Grenache, also identified as Garnacha (gahrr-NAH-chah) in Spain or Cannonau (can-na-NOW) in Italy, thrives in dry, warm to hot growing locations. This grape is commonly blended with Syrah and Mourvèdre throughout southern France and in the United States— versus being liberally blended with Tempranillo in Spain. Because of the grape’s easy ability to obtain sugar levels, ample alcohol levels are usually a typical characteristic in this wine. Grenache has the ability to produce simple fruity rosés—powerful age-worthy reds—and fortified wines throughout its numerous growing locations.
This grape varietal produces aromas and flavors of concentrated baked to dried red and black fruits (strawberry and cherry), coffee shop (chocolate), bakeshop spice (cinnamon and clove), garden (earth and wet leaves), and tobacco shop (smoke).
Grenache is known for its dry, acidic rosé wines and bold, intense red wines. Grenache typically maintains a medium to full body with medium acid and tannin levels and high alcohol content.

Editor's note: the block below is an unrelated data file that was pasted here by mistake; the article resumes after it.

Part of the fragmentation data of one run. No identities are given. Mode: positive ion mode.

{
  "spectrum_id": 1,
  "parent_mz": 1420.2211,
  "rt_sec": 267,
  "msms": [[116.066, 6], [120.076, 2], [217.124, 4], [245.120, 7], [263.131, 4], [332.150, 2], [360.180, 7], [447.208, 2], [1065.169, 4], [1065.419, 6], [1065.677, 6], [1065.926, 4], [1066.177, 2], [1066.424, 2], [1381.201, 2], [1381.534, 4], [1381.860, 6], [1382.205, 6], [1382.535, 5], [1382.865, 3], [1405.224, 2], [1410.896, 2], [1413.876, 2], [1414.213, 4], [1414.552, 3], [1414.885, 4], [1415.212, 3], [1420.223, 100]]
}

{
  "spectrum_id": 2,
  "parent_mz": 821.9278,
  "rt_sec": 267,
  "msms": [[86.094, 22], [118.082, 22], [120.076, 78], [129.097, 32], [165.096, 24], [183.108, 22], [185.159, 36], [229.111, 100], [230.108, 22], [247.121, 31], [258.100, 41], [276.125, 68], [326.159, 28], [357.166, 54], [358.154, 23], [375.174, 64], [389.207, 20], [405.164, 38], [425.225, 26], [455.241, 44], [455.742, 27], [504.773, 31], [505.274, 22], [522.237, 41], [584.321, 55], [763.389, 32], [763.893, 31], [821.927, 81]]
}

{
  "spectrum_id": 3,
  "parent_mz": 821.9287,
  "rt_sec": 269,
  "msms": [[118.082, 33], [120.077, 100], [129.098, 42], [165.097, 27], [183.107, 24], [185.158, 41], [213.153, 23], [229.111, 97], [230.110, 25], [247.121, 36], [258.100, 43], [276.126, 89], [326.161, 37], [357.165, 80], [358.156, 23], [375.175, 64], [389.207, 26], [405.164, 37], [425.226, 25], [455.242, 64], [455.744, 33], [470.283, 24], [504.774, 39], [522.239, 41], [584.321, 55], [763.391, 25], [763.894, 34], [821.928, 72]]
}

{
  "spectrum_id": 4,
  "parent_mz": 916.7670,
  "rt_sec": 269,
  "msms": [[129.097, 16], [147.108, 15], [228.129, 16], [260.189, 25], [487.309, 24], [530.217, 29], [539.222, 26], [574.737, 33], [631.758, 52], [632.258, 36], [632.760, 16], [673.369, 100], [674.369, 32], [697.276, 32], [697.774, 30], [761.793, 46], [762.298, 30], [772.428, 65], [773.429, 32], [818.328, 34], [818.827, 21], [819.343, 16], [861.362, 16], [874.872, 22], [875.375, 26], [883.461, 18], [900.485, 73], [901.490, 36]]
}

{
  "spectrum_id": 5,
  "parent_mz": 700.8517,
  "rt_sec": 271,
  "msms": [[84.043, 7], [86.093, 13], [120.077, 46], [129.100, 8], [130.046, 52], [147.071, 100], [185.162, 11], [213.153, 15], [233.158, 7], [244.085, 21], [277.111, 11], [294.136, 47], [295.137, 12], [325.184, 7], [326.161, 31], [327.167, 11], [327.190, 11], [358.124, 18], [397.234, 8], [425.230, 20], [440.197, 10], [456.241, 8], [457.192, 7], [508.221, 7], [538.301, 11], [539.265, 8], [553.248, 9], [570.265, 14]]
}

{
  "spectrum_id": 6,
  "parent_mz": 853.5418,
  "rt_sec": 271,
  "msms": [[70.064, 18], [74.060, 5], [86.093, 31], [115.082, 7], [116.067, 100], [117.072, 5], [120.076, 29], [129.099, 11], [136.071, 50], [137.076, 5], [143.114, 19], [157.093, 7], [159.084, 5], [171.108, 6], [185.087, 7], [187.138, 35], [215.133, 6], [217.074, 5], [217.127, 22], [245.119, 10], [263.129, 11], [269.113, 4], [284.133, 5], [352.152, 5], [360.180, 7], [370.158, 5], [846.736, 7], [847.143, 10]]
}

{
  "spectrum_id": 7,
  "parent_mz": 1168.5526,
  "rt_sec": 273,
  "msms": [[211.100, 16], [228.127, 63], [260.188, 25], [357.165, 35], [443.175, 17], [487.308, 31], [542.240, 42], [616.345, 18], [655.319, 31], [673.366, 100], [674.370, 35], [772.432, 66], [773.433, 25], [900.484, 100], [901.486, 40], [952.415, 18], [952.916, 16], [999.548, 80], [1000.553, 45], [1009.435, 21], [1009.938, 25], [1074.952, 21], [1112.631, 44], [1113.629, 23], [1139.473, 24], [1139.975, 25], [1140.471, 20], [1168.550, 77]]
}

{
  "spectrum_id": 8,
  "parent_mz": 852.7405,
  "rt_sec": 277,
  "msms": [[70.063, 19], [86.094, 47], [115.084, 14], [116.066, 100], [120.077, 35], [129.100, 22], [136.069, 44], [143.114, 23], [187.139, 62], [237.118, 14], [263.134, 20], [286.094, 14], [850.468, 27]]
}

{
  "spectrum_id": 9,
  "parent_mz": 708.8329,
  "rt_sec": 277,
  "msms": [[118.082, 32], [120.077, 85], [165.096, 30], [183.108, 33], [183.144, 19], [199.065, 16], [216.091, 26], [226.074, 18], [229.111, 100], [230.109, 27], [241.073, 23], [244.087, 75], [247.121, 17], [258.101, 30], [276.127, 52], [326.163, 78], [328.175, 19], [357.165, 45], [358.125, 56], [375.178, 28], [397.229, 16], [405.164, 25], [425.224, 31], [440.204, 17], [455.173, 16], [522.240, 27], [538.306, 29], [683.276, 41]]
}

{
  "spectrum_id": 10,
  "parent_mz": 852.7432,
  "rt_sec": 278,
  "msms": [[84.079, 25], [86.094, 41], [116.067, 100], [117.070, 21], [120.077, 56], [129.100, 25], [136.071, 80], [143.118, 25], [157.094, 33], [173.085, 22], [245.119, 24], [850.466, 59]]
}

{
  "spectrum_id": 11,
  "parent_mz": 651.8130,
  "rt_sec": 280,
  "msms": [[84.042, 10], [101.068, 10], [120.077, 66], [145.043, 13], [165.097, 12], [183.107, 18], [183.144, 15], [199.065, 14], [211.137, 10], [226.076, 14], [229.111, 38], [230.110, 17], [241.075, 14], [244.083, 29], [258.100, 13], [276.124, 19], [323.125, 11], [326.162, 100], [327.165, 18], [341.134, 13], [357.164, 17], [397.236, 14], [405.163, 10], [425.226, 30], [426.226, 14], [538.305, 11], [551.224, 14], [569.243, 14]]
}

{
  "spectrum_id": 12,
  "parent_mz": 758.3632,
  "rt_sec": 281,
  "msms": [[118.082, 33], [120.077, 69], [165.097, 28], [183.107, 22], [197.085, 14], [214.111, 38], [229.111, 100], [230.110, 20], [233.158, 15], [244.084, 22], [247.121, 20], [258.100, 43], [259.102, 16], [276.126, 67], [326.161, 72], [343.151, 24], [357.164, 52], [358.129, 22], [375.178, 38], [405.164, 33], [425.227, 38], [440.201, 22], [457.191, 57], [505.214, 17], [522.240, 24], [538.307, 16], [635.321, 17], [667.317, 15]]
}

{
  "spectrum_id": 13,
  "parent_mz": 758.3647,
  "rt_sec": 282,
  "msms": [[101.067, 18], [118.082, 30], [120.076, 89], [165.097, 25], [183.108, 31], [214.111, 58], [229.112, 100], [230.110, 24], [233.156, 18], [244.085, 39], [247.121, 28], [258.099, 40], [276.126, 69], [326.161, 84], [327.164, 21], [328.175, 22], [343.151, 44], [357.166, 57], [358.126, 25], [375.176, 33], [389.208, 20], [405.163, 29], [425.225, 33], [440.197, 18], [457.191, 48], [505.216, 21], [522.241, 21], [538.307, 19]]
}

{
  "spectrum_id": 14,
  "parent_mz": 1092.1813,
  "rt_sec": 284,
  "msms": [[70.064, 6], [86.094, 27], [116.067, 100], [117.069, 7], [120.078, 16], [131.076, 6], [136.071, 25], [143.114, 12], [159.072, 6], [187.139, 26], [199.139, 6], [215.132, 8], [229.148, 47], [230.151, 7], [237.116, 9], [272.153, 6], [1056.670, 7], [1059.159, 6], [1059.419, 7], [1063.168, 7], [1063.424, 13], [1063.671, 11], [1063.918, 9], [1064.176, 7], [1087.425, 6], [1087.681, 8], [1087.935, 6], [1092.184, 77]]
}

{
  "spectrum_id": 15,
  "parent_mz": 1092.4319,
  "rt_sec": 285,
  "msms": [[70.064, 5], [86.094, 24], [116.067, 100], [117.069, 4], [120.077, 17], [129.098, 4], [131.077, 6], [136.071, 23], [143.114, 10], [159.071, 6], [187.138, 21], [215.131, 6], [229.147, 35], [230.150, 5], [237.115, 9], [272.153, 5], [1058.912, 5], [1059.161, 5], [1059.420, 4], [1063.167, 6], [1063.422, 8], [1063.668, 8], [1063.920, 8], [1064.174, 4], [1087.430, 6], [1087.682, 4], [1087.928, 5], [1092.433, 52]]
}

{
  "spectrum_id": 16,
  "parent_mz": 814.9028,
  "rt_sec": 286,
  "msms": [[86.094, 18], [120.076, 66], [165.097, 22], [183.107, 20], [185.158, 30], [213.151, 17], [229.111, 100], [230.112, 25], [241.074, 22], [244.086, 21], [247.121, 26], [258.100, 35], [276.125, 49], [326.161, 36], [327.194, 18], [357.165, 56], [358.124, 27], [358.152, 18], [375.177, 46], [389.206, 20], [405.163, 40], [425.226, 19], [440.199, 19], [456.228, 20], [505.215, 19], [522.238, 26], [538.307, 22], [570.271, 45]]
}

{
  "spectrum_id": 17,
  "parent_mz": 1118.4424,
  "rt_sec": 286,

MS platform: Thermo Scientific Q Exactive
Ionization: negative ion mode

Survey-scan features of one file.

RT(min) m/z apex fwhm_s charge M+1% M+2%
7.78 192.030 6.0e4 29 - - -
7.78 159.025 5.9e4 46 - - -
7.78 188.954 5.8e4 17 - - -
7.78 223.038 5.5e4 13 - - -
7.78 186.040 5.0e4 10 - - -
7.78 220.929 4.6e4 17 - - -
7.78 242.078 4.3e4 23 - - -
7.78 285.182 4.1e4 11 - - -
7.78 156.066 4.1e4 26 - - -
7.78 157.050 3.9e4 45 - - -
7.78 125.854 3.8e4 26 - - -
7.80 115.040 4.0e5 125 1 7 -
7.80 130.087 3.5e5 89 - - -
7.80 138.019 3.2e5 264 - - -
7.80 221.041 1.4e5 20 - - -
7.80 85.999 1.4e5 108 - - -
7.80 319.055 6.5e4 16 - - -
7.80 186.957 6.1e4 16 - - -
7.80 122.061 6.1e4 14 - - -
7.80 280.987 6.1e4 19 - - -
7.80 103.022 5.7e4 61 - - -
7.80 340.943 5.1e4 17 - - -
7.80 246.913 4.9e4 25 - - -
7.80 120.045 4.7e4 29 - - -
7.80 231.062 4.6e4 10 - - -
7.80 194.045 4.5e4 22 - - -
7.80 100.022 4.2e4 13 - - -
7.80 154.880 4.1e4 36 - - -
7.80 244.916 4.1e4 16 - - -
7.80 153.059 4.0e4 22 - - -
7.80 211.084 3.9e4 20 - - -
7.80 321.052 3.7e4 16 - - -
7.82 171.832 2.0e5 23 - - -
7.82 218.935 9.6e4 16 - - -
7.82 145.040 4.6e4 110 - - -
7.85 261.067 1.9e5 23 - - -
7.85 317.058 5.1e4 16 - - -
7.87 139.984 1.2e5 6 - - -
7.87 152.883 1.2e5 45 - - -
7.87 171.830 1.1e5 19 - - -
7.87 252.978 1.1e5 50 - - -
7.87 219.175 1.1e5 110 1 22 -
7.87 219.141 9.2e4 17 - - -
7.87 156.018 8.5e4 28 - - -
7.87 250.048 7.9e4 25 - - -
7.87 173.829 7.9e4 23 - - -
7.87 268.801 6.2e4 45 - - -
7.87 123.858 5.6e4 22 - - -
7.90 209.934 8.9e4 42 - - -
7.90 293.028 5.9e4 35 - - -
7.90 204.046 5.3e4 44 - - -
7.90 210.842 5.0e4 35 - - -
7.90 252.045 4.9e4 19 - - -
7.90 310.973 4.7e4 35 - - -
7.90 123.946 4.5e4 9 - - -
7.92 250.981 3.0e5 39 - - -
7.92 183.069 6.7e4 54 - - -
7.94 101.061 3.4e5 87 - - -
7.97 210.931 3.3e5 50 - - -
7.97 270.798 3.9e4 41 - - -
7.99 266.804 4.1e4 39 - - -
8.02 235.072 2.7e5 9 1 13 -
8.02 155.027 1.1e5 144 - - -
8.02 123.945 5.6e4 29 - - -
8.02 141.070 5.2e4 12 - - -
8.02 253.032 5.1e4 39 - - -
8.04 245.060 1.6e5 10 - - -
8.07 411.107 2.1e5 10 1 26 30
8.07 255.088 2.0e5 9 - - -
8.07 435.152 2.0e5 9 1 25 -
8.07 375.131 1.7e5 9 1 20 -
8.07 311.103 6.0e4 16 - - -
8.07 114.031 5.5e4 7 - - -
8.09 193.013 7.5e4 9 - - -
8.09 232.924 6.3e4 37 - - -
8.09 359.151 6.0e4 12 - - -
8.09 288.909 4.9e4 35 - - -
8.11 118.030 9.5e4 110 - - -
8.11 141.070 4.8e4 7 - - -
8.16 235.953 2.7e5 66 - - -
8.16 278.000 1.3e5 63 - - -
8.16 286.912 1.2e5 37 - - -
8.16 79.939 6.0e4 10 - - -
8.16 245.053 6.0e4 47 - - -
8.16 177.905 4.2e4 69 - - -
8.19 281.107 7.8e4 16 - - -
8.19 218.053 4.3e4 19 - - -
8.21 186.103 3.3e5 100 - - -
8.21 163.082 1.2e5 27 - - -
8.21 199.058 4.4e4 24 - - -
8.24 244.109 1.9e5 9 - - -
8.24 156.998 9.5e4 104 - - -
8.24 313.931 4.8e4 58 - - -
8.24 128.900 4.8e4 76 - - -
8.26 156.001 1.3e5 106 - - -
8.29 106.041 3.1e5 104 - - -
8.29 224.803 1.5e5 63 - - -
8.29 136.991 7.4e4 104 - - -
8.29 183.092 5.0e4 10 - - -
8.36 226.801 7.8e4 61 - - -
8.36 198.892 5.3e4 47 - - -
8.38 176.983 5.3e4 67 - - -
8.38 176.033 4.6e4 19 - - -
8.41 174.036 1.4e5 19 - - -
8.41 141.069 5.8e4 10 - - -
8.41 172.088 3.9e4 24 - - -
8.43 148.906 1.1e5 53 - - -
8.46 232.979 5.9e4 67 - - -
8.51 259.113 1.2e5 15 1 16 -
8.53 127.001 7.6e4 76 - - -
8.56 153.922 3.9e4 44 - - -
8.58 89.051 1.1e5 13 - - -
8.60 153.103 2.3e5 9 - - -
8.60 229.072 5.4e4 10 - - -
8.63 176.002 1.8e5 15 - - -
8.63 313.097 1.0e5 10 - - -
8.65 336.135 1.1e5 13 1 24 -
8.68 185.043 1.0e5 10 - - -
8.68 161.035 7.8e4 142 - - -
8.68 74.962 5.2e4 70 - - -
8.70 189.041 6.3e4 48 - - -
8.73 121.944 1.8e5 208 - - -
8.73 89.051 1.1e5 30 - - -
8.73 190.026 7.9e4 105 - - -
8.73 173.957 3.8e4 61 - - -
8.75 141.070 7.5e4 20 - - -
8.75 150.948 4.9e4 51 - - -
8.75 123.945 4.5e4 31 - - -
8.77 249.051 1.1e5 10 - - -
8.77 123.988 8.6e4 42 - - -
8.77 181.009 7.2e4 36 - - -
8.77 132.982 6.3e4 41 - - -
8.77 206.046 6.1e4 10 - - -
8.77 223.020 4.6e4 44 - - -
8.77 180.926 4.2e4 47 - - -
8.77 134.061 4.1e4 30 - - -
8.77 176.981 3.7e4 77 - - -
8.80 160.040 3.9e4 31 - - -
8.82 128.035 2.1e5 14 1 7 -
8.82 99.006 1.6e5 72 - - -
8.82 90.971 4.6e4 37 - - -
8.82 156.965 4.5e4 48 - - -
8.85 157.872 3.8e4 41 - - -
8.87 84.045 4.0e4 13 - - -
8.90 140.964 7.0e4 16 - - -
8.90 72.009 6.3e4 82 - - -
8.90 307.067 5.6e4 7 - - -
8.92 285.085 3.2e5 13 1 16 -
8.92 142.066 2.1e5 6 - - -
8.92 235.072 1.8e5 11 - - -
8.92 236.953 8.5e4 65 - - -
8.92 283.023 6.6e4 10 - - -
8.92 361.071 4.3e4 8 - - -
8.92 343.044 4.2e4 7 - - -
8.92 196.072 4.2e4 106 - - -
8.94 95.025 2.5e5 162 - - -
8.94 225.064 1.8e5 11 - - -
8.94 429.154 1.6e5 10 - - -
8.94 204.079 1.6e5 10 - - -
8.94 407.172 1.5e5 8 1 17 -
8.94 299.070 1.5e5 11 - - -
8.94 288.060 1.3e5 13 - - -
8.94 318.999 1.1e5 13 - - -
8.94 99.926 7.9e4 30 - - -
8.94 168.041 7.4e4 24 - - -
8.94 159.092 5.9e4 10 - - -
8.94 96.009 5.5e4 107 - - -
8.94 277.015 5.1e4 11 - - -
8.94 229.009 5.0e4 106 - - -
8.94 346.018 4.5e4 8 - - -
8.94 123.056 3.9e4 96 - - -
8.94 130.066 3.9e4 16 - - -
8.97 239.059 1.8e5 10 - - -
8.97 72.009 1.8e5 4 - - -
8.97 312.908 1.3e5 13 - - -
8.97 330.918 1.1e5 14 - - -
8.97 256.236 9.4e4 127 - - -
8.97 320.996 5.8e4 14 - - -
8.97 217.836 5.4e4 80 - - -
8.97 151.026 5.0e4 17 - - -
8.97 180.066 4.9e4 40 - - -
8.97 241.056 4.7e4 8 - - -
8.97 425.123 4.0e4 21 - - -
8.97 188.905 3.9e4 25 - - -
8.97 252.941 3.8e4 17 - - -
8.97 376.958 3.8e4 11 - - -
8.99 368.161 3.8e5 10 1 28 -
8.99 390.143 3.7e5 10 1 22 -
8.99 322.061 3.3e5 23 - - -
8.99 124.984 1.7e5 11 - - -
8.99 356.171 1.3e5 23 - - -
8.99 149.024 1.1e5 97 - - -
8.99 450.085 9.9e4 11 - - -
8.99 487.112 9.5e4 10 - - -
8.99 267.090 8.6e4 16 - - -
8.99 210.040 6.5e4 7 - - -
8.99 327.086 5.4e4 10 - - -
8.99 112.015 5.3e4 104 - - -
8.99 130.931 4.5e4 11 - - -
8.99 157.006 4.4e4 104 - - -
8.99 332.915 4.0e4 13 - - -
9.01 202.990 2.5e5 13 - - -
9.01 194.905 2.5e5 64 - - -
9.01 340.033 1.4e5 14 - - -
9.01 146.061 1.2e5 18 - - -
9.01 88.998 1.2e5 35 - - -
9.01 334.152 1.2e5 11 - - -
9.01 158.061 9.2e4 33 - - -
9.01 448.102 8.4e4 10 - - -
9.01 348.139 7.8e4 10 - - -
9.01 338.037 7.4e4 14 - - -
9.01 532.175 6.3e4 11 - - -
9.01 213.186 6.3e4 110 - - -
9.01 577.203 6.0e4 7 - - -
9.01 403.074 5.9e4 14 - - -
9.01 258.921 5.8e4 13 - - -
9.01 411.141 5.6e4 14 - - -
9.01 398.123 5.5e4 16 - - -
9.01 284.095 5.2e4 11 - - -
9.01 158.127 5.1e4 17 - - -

Grenache is widely planted throughout Spain and southern France. Grenache is the dominant variety in most blended red wines from southern Rhône, especially in its most famous appellations of Châteauneuf-du-Pape, Gigondas, and Côtes du Rhône. Grenache also produces the epitome of classic dry rosé wines in Tavel and Provence. This varietal produces the famous French redbased fortified wines called Vin Doux Naturel (VDN) in southern France’s Roussillon region, specifically in the appellations of Banyuls (bahn-YULES) and Maury (moe-REE). Grenache, or more aptly named in Spain, Garnacha, is a significant grape that produces the red wines of Priorat and acts as an important blending partner with Rioja. In the New World, Grenache thrives in Australia (McLaren Vale and Barossa Valley), Washington state (Columbia Valley), and California (Central Coast).